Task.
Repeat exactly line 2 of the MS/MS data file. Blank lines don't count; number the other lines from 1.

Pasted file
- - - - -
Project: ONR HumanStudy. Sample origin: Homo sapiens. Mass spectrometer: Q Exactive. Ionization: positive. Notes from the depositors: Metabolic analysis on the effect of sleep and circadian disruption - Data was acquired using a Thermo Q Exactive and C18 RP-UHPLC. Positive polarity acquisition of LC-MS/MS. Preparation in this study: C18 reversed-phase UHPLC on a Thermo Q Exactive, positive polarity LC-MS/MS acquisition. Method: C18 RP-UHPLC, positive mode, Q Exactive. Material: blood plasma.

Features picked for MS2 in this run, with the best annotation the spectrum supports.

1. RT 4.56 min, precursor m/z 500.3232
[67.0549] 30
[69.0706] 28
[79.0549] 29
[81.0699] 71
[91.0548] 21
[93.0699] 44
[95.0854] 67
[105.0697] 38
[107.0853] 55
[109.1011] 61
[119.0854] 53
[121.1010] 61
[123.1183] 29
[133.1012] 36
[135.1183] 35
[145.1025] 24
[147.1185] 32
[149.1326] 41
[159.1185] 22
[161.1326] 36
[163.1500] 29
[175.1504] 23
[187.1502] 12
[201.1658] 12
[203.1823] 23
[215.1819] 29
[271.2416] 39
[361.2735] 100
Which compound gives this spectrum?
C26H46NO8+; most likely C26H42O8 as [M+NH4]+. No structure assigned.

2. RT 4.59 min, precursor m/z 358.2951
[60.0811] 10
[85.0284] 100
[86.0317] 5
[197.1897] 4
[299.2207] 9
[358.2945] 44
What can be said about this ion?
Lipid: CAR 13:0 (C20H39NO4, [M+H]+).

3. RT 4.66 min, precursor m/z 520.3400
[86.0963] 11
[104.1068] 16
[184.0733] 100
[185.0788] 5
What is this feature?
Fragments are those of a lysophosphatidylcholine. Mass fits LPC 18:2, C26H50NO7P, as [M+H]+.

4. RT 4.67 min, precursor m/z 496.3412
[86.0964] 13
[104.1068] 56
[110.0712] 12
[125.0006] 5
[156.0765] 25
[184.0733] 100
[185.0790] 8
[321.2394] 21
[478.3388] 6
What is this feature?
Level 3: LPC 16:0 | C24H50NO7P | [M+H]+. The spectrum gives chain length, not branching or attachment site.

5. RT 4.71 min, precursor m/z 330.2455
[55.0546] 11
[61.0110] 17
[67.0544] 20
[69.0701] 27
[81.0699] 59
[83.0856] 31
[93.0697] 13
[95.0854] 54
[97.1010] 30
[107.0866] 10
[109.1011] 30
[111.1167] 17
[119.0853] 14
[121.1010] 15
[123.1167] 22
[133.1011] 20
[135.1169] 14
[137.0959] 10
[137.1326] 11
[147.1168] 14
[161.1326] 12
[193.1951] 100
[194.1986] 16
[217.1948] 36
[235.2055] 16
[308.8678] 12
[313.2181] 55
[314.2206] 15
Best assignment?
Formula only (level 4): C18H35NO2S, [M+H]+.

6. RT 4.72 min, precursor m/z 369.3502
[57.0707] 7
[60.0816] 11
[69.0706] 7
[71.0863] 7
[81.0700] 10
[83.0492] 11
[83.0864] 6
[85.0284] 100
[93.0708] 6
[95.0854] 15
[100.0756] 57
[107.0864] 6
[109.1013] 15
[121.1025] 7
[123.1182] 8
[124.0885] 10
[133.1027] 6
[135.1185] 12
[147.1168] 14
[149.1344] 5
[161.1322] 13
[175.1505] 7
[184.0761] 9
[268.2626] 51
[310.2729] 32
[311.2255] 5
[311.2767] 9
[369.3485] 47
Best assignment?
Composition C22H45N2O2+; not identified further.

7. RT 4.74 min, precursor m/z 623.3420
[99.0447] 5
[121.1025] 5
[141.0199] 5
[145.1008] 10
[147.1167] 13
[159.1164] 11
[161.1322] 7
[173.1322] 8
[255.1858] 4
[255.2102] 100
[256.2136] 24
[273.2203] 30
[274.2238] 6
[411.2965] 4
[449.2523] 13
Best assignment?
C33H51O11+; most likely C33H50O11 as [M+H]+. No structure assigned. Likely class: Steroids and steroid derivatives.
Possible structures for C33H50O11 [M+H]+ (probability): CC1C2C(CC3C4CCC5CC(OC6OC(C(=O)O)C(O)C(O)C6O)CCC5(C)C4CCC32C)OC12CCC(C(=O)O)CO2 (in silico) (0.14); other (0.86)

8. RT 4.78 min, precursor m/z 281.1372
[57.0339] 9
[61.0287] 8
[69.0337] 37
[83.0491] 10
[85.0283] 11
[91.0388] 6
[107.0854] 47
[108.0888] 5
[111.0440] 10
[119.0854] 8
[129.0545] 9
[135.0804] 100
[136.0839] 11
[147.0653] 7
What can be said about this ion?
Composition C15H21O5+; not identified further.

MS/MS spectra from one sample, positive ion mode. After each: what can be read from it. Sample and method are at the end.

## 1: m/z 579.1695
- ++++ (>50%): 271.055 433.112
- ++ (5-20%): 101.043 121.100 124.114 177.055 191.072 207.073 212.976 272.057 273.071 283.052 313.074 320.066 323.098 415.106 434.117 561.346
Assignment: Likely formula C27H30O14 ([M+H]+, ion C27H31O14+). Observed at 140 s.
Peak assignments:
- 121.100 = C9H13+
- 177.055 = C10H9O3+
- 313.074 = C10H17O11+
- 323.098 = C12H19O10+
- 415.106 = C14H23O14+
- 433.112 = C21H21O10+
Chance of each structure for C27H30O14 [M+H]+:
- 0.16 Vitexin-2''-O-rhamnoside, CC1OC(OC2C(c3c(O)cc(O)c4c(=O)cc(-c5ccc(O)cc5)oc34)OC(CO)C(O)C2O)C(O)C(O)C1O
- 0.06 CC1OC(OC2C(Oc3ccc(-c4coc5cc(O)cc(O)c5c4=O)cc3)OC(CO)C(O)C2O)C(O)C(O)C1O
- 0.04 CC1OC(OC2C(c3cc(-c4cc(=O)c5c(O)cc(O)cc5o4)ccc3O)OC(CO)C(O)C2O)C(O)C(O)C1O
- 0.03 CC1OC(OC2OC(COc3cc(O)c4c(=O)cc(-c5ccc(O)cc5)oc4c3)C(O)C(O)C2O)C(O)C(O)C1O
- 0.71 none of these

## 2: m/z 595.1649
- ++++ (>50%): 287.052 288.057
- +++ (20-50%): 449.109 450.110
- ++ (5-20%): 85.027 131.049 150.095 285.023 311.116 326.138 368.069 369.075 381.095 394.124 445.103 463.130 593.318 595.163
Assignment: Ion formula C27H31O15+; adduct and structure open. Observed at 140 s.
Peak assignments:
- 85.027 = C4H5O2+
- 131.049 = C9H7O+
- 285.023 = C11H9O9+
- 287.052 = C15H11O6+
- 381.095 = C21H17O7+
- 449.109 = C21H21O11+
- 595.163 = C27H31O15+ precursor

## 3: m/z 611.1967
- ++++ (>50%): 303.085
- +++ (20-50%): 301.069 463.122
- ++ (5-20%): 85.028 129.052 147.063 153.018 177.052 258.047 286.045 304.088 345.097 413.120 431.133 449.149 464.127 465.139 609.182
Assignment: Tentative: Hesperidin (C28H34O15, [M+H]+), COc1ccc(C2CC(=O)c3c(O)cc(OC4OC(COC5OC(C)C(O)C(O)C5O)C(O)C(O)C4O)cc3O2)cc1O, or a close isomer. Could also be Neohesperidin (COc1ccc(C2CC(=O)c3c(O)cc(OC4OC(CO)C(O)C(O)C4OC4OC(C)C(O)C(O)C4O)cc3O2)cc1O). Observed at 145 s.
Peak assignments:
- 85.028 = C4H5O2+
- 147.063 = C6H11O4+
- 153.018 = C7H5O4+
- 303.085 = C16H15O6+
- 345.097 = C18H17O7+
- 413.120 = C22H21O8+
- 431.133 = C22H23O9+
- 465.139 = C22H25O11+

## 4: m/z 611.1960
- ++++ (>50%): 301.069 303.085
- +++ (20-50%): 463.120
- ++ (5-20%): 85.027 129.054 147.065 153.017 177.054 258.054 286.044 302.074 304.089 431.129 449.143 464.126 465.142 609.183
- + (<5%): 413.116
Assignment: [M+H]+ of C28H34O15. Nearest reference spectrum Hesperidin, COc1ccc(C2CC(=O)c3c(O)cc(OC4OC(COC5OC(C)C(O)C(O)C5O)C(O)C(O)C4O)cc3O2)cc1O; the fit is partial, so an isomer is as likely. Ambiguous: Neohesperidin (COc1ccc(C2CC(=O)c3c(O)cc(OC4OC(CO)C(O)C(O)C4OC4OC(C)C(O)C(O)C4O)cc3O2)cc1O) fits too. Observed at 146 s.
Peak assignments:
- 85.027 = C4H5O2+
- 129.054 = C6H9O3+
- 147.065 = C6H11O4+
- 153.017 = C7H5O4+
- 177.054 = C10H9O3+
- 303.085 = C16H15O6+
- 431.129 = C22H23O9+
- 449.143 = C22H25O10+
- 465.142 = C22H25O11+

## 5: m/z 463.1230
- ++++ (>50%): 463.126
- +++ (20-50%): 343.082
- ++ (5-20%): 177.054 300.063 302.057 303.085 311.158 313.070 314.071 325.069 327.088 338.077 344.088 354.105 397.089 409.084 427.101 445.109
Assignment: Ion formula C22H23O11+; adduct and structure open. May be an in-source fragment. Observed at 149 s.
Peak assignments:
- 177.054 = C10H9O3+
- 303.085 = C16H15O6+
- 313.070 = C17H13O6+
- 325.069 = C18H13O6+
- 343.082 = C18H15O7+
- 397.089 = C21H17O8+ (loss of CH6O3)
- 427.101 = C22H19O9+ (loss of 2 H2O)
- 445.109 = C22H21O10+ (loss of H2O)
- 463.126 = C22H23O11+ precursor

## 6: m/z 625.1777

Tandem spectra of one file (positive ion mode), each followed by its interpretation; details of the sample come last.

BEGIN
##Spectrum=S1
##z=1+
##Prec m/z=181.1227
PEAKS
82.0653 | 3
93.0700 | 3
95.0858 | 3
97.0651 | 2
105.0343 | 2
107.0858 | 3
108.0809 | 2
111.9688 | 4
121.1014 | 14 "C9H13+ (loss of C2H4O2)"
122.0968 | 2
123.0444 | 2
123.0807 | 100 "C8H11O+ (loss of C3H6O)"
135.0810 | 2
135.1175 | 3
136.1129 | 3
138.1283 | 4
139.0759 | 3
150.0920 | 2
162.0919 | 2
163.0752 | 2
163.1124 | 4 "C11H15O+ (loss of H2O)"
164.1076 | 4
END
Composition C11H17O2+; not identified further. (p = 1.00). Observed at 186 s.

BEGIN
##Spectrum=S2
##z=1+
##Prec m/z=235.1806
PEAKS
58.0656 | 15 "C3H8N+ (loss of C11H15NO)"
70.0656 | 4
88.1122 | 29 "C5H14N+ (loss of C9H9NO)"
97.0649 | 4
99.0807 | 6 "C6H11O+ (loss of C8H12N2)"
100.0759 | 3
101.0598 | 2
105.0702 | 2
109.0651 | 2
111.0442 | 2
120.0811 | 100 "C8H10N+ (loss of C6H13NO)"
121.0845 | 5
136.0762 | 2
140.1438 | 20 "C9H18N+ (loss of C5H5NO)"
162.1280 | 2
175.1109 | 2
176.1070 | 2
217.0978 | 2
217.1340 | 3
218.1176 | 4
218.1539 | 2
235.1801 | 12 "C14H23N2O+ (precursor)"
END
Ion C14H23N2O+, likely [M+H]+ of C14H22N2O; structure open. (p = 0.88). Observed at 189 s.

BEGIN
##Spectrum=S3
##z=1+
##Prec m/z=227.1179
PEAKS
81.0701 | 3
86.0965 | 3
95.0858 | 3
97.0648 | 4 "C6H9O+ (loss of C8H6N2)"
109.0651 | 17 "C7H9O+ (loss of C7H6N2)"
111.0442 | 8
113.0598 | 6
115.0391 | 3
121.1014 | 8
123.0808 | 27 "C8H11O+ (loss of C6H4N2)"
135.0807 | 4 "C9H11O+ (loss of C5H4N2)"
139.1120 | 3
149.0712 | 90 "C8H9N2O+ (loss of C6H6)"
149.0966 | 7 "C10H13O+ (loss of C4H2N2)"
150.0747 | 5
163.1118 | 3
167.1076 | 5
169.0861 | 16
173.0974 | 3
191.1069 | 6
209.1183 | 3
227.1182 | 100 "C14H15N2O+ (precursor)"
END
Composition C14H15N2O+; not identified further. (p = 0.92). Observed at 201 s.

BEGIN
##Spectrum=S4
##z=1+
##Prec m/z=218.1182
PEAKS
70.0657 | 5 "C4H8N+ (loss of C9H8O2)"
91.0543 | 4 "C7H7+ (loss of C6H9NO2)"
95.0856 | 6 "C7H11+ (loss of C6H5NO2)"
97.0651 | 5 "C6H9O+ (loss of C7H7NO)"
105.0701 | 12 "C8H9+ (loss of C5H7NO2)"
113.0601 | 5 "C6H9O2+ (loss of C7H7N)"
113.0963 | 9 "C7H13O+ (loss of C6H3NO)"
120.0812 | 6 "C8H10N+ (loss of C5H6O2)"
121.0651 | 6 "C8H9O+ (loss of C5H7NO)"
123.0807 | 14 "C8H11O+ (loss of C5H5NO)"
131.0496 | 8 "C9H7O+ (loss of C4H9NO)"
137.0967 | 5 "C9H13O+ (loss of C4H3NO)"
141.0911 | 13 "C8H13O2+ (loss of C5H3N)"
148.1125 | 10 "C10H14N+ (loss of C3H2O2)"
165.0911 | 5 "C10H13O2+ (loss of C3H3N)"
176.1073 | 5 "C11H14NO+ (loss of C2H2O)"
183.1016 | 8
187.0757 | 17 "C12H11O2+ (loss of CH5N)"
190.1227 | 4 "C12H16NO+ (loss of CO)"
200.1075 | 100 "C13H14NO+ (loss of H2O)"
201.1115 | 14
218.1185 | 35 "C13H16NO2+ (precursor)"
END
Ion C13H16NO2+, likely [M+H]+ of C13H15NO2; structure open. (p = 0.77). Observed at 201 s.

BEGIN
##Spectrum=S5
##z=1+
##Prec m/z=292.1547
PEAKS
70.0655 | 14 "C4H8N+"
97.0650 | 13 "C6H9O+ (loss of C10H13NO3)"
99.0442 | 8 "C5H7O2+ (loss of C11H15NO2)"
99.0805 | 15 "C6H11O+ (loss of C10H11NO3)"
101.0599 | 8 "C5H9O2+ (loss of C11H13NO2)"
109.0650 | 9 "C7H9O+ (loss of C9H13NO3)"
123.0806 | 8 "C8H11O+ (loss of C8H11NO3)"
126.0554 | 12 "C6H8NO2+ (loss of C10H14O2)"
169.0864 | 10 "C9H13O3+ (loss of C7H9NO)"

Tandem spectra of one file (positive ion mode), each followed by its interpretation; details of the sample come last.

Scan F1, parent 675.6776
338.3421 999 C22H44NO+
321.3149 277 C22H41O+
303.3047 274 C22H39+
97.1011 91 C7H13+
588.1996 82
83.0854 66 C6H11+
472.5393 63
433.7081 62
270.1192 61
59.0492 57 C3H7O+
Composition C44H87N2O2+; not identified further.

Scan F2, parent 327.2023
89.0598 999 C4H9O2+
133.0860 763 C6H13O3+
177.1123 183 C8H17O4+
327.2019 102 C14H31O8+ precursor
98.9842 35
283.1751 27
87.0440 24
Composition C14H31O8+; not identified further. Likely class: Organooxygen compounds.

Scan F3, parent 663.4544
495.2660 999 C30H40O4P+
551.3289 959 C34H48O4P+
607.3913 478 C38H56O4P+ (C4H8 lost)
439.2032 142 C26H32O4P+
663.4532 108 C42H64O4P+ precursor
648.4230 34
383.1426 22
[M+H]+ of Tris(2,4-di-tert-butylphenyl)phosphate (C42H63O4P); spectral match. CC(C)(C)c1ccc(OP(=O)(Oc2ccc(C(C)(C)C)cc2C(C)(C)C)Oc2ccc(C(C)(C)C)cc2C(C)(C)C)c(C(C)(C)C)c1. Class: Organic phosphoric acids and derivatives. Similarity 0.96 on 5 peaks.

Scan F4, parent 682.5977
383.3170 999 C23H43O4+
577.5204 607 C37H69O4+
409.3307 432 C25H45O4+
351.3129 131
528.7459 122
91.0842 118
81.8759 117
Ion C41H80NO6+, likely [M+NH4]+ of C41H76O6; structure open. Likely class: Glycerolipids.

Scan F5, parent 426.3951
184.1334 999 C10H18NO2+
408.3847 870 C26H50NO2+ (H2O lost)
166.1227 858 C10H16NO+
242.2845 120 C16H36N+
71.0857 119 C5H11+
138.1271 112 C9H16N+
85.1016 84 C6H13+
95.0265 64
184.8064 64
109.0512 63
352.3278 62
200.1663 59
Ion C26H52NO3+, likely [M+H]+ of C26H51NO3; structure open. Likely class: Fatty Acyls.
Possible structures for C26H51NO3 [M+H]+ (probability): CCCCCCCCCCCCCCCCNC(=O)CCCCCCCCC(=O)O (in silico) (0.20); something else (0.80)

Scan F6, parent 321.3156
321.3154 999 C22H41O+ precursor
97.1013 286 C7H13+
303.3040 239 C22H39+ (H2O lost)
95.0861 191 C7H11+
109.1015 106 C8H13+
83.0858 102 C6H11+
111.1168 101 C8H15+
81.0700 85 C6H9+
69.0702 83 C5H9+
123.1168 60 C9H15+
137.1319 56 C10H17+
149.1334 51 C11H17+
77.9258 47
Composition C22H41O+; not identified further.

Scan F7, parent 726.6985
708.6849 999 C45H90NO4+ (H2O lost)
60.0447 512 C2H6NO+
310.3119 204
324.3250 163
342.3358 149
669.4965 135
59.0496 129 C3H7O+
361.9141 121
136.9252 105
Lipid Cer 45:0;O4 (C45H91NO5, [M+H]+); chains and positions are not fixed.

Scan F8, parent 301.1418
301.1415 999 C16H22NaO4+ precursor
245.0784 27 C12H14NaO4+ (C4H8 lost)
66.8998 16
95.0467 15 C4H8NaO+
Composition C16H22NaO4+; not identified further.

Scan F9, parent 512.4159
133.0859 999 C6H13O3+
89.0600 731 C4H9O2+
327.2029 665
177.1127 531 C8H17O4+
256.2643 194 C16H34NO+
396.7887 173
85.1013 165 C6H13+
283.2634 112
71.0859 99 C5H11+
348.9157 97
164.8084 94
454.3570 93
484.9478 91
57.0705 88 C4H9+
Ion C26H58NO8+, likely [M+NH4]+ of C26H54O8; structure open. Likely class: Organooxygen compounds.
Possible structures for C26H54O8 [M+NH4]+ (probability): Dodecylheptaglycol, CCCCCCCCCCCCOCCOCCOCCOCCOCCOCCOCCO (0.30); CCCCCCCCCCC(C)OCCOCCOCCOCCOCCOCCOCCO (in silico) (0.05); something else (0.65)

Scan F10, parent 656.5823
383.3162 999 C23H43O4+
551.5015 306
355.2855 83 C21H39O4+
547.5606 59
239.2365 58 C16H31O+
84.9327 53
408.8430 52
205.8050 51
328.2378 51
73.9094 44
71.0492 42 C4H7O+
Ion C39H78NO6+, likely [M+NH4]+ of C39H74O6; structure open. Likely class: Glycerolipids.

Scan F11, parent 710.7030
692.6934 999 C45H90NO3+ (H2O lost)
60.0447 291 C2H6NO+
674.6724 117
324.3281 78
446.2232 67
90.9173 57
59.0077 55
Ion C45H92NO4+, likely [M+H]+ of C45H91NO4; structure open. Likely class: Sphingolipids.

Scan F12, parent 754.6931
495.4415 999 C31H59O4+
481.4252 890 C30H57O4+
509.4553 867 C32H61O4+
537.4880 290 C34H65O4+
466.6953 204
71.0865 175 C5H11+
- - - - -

Features picked for MS2 in this run, with the best annotation the spectrum supports.